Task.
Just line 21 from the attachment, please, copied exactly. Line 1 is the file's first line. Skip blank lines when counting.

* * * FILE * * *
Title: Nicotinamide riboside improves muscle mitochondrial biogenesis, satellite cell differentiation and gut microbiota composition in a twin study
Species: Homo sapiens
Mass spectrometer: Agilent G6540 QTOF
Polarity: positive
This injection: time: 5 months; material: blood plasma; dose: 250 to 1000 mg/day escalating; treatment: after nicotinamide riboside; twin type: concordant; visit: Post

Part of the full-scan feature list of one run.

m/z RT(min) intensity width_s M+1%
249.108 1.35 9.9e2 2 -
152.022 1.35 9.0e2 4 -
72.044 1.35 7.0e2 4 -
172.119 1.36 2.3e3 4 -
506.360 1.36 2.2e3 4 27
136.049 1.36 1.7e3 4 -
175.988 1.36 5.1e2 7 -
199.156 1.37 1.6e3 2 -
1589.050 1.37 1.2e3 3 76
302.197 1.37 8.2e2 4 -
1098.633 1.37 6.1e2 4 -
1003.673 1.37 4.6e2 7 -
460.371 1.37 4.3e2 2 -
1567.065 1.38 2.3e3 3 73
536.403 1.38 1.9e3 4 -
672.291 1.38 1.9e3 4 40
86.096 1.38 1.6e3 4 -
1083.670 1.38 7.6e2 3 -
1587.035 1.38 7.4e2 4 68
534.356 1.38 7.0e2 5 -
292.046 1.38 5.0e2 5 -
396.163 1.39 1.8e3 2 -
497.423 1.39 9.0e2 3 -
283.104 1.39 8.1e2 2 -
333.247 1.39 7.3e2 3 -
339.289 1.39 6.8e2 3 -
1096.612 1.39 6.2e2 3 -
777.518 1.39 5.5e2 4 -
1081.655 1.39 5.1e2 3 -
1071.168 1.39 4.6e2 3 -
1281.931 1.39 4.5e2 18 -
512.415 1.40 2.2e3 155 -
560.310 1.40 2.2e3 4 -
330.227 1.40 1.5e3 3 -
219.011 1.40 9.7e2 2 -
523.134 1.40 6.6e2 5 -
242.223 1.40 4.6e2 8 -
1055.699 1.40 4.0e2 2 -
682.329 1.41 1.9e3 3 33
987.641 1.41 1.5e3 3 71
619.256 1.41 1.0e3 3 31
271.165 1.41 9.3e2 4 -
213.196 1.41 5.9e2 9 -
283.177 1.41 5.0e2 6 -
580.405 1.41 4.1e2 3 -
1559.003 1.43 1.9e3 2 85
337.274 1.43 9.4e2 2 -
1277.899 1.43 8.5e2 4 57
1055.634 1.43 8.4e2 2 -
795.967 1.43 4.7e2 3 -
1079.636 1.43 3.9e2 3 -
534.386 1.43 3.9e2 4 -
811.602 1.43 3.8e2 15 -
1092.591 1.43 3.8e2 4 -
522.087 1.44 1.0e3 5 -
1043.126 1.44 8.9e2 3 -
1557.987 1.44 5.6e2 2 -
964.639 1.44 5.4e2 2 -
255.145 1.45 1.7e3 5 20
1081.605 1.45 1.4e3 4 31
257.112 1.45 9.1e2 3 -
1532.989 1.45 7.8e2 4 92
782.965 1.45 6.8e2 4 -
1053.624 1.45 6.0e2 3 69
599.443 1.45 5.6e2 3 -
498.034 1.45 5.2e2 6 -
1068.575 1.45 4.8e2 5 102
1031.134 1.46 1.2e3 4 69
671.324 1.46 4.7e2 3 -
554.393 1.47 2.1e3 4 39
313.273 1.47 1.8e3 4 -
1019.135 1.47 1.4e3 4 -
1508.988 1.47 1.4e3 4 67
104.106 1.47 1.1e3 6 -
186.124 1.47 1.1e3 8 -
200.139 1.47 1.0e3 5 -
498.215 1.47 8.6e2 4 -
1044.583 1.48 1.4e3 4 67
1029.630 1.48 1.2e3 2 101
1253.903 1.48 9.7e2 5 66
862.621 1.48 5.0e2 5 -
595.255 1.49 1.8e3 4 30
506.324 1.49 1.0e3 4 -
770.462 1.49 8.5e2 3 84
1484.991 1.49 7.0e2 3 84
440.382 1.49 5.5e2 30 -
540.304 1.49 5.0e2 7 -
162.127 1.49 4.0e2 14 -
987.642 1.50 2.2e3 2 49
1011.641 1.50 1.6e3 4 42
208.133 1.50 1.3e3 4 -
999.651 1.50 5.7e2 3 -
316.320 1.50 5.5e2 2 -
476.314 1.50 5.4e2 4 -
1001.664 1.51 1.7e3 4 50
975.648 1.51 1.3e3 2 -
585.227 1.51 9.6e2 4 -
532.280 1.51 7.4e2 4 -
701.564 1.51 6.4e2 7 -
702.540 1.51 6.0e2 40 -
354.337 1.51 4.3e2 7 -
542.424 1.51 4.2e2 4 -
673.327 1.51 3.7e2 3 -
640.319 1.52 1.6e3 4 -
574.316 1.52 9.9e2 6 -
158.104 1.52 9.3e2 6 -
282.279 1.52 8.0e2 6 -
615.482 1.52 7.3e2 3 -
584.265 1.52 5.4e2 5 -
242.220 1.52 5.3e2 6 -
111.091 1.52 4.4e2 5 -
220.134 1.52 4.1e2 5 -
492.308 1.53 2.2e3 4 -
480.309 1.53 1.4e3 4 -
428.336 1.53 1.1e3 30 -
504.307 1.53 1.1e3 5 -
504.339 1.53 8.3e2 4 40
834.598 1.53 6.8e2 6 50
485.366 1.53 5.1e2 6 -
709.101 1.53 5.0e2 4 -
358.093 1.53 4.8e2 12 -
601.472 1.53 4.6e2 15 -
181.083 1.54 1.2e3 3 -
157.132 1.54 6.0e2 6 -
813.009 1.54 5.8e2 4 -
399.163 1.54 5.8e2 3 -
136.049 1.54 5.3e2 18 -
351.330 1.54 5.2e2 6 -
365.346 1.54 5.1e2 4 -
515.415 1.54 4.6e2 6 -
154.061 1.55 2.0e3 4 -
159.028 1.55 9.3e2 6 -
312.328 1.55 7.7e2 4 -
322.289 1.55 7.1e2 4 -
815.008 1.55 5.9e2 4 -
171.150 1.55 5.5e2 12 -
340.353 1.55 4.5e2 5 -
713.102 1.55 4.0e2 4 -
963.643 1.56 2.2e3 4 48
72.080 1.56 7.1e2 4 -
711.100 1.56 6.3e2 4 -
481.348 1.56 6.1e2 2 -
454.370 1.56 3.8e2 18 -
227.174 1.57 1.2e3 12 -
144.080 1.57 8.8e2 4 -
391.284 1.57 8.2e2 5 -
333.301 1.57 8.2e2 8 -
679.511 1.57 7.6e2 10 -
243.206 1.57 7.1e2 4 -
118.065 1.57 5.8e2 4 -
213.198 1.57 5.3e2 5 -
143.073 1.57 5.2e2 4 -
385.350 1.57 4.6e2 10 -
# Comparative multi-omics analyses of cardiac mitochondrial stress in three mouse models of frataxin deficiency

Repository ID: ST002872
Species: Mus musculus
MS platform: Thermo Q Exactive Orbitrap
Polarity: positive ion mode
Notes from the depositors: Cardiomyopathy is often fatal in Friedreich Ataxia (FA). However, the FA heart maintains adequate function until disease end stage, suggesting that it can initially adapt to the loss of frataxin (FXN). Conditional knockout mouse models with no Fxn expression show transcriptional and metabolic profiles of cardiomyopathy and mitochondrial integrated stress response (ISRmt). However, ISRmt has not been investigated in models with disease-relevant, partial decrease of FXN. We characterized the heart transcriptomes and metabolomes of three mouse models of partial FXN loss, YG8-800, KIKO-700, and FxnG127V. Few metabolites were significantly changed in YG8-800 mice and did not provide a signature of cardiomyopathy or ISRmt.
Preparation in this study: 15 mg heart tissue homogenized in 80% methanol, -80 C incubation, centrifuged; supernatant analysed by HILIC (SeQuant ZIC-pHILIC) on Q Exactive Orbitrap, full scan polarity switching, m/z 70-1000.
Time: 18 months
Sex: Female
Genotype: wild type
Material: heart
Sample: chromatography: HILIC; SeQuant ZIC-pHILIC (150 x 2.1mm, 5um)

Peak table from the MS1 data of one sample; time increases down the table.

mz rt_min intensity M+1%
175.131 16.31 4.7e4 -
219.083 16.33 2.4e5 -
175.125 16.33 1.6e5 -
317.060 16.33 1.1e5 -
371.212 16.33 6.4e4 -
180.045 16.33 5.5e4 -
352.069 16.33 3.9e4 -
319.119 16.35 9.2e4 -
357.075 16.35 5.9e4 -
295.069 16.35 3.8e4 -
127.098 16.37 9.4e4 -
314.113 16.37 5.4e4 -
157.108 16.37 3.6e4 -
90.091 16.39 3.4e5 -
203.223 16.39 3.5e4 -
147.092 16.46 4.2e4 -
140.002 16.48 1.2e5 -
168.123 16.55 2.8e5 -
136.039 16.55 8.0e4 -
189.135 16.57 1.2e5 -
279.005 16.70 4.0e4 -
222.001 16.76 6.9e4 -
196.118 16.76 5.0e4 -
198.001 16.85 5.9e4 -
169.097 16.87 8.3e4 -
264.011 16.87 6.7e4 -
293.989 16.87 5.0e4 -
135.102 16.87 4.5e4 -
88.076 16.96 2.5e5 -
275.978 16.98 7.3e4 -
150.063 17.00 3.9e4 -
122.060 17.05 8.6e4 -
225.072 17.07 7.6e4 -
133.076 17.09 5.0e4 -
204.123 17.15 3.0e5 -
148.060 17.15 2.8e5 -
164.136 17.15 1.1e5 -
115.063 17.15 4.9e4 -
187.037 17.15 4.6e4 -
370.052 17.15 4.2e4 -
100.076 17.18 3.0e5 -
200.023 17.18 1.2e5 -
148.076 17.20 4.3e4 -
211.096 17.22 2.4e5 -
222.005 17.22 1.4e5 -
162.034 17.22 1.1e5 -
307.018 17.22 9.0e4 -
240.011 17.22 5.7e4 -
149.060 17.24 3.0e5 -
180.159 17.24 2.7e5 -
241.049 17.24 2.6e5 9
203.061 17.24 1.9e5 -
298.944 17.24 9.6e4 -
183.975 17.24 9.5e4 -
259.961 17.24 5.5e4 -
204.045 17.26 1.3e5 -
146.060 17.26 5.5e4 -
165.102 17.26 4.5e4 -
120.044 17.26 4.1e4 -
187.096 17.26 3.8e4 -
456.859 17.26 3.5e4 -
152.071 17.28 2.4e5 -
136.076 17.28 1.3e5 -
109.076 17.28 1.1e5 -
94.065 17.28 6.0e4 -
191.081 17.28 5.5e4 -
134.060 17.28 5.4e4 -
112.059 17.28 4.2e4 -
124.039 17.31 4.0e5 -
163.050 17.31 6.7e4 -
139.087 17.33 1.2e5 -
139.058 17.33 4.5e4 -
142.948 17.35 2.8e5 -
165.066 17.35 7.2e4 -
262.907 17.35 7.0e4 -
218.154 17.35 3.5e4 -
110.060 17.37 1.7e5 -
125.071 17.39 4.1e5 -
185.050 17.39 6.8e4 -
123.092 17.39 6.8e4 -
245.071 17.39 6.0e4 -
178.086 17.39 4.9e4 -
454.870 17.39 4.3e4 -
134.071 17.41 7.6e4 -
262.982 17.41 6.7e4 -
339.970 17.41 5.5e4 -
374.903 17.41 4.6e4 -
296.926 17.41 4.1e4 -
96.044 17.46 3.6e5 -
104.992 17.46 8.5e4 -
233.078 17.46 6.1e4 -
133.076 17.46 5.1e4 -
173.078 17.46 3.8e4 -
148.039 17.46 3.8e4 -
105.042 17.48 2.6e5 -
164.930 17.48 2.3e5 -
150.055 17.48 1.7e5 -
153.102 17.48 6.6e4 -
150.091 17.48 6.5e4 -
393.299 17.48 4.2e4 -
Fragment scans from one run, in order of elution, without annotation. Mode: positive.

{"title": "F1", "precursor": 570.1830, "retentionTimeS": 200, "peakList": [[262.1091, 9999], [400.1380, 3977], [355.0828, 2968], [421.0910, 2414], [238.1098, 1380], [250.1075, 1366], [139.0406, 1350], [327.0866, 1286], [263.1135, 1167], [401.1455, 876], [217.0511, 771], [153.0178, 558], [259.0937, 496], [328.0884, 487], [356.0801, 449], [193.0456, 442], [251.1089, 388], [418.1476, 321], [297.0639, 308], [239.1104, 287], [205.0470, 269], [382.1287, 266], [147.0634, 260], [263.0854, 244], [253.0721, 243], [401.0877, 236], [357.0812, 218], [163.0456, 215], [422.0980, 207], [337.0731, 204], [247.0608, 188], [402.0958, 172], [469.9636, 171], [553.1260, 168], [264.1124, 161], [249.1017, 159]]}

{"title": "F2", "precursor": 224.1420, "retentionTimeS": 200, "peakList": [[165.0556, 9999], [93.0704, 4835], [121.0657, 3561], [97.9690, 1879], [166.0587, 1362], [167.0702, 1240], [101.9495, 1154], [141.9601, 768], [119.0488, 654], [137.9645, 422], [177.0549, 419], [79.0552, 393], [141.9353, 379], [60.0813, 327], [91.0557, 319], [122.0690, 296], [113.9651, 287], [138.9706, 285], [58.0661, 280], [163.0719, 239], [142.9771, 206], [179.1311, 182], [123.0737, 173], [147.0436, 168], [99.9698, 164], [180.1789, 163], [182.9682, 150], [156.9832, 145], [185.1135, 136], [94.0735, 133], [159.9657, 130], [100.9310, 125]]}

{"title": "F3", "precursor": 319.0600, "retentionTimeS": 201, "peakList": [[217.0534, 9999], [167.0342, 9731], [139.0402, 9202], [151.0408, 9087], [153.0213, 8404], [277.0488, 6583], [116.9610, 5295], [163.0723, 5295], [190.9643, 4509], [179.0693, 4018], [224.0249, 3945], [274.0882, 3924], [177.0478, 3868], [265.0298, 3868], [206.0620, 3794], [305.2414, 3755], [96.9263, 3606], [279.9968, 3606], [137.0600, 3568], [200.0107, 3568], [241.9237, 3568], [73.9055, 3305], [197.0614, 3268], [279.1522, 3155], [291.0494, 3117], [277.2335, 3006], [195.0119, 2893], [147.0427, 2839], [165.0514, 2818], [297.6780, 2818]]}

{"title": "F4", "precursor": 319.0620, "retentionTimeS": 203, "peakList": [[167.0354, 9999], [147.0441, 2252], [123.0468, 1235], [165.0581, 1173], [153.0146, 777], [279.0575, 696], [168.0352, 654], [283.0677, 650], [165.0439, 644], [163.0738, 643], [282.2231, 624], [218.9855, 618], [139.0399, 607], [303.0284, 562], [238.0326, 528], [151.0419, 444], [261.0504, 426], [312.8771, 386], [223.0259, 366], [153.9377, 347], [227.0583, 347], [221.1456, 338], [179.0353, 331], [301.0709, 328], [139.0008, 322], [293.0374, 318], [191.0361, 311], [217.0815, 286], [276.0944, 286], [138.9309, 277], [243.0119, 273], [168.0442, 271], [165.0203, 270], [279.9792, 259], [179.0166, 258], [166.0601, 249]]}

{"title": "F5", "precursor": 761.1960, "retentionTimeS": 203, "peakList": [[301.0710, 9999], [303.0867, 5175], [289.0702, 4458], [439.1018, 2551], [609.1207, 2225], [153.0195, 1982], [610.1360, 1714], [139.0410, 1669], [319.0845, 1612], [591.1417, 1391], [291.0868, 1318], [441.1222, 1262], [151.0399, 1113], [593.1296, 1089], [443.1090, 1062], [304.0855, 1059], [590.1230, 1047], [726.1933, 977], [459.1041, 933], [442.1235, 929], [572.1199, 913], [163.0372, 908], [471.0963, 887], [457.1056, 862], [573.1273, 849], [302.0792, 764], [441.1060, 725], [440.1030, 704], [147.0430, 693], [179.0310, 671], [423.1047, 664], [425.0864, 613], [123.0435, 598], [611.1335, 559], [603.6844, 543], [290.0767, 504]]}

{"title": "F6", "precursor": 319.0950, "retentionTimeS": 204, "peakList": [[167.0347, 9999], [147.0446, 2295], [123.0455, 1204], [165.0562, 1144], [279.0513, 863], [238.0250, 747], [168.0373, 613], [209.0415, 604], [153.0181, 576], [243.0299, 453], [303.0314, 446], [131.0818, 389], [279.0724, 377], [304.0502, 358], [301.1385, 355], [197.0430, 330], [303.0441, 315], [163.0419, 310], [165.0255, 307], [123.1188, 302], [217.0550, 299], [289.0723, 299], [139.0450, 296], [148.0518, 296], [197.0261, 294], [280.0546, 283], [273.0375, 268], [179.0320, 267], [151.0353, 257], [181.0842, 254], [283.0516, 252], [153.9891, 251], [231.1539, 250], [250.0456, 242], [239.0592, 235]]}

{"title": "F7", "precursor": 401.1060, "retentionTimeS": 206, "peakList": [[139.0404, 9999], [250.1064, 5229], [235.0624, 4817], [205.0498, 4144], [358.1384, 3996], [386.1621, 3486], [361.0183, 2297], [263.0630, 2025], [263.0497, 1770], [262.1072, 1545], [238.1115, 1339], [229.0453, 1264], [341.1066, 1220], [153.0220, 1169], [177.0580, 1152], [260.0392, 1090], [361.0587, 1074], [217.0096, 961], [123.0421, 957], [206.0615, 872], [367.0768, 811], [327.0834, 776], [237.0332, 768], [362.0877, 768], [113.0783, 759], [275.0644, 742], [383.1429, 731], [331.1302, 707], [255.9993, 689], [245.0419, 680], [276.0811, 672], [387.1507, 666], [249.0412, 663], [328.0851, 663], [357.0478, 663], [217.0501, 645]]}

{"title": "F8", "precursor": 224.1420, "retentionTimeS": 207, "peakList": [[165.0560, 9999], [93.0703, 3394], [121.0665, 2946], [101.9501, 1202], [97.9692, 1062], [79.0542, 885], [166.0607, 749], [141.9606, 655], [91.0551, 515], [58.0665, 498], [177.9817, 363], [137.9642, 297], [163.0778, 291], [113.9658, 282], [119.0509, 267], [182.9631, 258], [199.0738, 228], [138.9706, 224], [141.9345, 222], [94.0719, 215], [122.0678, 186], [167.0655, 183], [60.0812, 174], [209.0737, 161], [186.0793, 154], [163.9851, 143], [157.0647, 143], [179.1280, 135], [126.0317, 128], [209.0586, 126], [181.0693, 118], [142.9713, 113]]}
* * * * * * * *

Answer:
1567.065 1.38 2.3e3 3 73